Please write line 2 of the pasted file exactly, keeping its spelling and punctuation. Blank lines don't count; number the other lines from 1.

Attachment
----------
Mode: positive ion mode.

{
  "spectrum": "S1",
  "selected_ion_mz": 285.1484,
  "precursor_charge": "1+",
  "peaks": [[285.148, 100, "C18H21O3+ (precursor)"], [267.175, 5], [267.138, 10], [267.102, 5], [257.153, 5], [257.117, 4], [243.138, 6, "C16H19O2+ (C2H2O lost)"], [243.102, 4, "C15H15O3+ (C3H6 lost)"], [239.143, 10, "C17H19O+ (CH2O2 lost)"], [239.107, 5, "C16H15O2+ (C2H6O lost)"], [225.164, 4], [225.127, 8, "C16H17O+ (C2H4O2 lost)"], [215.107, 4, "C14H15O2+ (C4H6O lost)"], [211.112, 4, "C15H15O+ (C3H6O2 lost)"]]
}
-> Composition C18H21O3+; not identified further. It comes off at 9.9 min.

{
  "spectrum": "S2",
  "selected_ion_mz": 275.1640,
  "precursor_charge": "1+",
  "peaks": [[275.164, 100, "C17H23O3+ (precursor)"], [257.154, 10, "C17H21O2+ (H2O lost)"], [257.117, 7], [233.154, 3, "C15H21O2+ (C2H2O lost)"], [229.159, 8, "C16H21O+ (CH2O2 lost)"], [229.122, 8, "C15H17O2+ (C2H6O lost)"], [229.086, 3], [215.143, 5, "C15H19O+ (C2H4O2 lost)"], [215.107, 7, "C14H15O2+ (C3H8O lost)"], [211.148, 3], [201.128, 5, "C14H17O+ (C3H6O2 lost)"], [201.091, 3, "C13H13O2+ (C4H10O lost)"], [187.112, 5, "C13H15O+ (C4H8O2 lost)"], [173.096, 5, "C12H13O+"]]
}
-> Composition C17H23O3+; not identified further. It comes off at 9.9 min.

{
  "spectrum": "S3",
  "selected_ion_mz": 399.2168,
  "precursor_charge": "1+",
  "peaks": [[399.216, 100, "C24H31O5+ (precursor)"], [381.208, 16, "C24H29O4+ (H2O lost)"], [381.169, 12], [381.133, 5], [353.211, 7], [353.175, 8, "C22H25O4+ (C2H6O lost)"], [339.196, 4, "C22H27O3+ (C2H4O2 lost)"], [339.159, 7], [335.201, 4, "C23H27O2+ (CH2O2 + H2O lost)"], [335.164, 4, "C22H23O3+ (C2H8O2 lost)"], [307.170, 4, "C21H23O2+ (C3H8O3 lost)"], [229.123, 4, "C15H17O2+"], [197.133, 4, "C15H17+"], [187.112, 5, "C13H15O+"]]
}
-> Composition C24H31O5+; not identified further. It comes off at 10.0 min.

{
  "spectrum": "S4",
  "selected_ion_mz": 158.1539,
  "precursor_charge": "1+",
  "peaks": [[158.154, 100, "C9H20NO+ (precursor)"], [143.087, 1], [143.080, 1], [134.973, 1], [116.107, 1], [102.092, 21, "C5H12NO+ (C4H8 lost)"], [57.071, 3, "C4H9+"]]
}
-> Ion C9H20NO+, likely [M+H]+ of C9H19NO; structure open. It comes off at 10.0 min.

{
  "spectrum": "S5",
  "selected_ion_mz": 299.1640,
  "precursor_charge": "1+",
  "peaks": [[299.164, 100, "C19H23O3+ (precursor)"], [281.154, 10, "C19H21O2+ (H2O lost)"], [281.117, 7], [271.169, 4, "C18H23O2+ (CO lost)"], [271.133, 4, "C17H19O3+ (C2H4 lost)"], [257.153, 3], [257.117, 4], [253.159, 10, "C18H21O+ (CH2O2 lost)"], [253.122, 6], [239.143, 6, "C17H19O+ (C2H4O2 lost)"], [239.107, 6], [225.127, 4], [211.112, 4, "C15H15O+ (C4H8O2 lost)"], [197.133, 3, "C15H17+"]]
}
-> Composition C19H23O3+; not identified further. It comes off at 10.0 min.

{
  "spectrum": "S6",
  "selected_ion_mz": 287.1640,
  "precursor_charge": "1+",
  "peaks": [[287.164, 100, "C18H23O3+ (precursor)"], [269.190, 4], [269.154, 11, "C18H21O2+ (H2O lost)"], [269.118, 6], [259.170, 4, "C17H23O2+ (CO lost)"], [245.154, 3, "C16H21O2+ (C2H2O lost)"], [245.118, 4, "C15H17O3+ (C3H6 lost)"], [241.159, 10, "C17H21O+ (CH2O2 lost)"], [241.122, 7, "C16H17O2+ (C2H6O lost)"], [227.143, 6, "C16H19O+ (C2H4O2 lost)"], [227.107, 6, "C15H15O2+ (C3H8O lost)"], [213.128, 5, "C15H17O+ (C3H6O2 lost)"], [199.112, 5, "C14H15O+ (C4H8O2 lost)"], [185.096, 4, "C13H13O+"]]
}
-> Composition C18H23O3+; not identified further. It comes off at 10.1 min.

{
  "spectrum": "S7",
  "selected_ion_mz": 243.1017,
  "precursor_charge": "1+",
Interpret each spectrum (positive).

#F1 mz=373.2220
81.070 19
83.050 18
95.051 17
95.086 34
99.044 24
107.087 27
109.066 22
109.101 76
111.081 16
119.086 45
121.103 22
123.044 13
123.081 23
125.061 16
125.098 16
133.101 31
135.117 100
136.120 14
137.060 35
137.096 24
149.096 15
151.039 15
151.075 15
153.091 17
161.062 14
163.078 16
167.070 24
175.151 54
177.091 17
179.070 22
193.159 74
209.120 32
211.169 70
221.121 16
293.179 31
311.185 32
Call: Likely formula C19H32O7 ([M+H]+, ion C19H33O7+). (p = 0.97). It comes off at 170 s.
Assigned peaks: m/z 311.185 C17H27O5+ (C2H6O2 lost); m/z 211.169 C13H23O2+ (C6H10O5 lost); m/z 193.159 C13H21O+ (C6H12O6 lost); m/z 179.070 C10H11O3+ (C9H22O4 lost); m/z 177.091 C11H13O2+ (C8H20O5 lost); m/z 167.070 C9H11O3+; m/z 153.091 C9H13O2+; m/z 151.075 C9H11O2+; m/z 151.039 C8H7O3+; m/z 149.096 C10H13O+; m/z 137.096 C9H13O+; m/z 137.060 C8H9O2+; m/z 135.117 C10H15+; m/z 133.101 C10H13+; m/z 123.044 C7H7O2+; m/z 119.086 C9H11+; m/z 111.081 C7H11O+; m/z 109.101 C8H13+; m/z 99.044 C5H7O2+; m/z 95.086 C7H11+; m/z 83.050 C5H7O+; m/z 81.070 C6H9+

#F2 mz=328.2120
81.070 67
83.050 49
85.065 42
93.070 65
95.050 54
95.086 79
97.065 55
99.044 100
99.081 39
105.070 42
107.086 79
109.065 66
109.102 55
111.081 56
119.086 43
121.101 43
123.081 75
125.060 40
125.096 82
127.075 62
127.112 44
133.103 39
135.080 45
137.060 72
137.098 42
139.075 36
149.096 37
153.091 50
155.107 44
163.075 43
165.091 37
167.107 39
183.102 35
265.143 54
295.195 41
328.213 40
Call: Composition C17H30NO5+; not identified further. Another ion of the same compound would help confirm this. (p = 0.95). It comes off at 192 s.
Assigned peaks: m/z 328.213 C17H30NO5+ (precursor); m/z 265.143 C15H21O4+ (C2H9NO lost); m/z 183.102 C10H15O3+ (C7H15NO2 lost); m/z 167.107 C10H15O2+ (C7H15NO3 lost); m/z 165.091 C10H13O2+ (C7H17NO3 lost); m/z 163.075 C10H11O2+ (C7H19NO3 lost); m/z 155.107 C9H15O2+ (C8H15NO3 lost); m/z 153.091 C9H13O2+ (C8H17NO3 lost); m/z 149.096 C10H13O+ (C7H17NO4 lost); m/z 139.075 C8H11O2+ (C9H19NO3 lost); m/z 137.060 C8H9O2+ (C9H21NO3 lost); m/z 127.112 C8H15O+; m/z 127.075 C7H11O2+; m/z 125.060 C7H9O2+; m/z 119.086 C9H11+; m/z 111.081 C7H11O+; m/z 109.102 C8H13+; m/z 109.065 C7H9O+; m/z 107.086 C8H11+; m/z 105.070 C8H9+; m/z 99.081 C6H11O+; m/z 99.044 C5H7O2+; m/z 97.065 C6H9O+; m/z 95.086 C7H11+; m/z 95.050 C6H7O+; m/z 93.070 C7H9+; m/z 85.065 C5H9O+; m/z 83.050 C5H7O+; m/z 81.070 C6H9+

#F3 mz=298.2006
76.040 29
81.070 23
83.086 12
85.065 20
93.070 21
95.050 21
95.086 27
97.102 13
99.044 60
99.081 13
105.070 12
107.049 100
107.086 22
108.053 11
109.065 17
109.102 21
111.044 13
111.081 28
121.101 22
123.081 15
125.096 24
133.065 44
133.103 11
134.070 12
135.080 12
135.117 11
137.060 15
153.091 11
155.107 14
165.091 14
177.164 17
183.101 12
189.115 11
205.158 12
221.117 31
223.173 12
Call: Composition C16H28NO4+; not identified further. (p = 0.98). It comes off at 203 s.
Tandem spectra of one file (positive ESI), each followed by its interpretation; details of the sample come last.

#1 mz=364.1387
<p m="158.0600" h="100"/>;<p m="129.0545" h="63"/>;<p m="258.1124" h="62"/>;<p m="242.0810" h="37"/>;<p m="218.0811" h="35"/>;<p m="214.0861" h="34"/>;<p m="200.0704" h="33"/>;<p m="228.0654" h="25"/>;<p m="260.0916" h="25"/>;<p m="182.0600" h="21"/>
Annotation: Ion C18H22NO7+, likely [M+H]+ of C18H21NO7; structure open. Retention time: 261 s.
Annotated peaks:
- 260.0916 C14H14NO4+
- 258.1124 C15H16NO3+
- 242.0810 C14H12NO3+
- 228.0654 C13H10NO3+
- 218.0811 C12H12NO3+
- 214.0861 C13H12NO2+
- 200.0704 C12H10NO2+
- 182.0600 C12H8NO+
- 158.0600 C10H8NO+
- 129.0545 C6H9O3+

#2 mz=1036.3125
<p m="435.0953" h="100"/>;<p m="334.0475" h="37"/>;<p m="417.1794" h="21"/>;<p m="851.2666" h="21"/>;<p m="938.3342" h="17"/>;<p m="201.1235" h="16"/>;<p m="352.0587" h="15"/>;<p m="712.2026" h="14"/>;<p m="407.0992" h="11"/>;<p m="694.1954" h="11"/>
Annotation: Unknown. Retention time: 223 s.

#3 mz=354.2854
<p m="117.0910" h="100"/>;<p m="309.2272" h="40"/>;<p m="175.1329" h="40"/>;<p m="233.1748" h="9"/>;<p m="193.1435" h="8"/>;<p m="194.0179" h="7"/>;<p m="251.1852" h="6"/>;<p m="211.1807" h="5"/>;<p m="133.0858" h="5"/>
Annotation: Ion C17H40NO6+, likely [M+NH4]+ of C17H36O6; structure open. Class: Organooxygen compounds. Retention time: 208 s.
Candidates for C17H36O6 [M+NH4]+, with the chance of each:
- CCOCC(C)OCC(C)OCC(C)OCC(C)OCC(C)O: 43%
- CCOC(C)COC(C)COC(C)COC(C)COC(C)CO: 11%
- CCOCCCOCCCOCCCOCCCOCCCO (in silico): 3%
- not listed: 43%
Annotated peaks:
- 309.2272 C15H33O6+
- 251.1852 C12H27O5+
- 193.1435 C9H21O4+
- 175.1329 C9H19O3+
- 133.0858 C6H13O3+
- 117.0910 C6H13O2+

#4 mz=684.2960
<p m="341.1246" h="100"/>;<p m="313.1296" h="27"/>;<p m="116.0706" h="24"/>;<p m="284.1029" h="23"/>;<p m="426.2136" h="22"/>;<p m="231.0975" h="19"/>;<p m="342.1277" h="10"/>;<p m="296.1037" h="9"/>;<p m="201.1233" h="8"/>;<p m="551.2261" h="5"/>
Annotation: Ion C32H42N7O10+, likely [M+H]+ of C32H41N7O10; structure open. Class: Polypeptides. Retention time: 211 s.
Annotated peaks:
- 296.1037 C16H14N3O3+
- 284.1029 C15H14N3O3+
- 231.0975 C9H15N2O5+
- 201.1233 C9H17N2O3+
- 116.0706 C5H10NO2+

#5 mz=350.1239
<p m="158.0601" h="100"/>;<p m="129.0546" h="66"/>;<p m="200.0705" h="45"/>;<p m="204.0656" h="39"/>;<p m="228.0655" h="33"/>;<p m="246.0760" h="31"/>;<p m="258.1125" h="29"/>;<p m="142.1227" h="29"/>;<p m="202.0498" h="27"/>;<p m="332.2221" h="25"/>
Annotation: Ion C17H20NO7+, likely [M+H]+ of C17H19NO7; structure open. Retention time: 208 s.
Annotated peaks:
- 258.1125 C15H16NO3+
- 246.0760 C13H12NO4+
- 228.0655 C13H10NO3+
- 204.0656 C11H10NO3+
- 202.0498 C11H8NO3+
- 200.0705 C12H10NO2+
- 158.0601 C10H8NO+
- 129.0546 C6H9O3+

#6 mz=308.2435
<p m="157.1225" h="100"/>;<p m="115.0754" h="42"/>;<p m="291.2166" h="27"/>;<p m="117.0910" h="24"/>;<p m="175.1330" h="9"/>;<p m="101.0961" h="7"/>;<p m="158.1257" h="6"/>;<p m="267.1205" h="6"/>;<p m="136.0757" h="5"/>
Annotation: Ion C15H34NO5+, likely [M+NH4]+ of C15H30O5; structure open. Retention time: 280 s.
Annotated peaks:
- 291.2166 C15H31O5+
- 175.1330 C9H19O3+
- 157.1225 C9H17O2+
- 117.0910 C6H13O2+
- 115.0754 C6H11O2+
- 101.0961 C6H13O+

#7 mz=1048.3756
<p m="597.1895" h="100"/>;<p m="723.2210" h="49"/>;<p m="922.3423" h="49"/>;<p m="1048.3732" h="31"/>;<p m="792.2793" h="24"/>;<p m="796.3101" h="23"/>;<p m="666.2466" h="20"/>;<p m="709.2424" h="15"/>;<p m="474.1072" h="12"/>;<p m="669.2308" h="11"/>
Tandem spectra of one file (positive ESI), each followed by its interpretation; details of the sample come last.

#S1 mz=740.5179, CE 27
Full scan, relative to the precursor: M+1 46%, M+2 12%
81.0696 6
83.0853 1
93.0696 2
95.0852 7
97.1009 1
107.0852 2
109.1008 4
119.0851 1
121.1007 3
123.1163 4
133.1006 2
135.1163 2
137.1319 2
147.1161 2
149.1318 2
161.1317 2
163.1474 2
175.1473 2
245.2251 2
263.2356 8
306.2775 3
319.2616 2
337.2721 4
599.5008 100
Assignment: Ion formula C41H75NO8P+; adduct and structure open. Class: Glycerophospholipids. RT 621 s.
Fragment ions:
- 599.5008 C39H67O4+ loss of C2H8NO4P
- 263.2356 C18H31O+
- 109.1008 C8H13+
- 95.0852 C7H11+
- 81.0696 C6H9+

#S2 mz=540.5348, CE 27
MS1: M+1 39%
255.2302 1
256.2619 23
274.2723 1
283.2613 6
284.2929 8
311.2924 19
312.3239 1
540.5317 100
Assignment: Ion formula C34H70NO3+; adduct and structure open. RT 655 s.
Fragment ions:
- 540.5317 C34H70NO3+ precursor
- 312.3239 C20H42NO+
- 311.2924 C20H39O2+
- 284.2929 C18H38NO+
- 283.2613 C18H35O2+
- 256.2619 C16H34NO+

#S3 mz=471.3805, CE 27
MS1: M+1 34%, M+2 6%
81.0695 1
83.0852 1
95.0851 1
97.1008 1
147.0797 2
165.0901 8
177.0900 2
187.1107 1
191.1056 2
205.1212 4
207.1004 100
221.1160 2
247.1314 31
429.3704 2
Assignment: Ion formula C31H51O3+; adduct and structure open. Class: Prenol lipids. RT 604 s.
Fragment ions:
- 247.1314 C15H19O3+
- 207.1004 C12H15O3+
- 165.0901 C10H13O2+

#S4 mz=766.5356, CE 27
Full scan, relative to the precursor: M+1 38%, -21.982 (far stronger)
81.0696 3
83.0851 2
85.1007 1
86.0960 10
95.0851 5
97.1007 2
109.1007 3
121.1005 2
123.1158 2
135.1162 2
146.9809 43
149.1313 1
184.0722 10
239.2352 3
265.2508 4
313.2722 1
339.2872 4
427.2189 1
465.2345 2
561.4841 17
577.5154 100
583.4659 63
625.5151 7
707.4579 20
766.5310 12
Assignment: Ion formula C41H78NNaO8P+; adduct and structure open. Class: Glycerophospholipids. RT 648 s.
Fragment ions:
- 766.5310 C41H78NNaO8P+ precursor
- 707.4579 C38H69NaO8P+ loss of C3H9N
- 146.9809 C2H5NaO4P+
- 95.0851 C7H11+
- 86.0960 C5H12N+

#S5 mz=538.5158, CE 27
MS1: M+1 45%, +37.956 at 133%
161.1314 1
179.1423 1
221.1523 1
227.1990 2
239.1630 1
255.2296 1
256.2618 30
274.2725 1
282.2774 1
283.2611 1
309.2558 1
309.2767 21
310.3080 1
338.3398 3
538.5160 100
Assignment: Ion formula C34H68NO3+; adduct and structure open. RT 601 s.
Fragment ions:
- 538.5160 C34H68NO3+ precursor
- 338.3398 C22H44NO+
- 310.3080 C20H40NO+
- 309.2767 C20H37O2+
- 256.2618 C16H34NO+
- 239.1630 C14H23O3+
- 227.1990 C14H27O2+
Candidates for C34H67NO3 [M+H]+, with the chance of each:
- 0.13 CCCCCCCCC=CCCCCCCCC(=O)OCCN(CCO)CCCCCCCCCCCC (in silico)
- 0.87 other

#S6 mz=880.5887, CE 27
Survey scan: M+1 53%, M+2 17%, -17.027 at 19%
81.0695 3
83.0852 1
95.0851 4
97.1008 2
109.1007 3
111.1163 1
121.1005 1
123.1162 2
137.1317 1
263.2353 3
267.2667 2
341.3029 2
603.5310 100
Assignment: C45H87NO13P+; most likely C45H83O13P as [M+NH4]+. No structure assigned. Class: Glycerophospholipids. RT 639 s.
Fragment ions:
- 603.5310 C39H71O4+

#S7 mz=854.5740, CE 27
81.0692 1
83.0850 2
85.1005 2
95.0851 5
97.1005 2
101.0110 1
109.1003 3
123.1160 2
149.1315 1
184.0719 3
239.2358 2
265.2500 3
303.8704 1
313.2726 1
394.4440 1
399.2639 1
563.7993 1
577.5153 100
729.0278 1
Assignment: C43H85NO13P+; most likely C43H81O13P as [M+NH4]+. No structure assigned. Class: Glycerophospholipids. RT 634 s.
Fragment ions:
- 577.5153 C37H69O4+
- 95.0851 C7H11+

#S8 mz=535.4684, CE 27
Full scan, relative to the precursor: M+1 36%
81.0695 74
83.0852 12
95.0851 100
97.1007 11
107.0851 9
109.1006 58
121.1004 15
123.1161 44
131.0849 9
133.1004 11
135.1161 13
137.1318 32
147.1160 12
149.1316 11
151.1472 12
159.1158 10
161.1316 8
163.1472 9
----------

{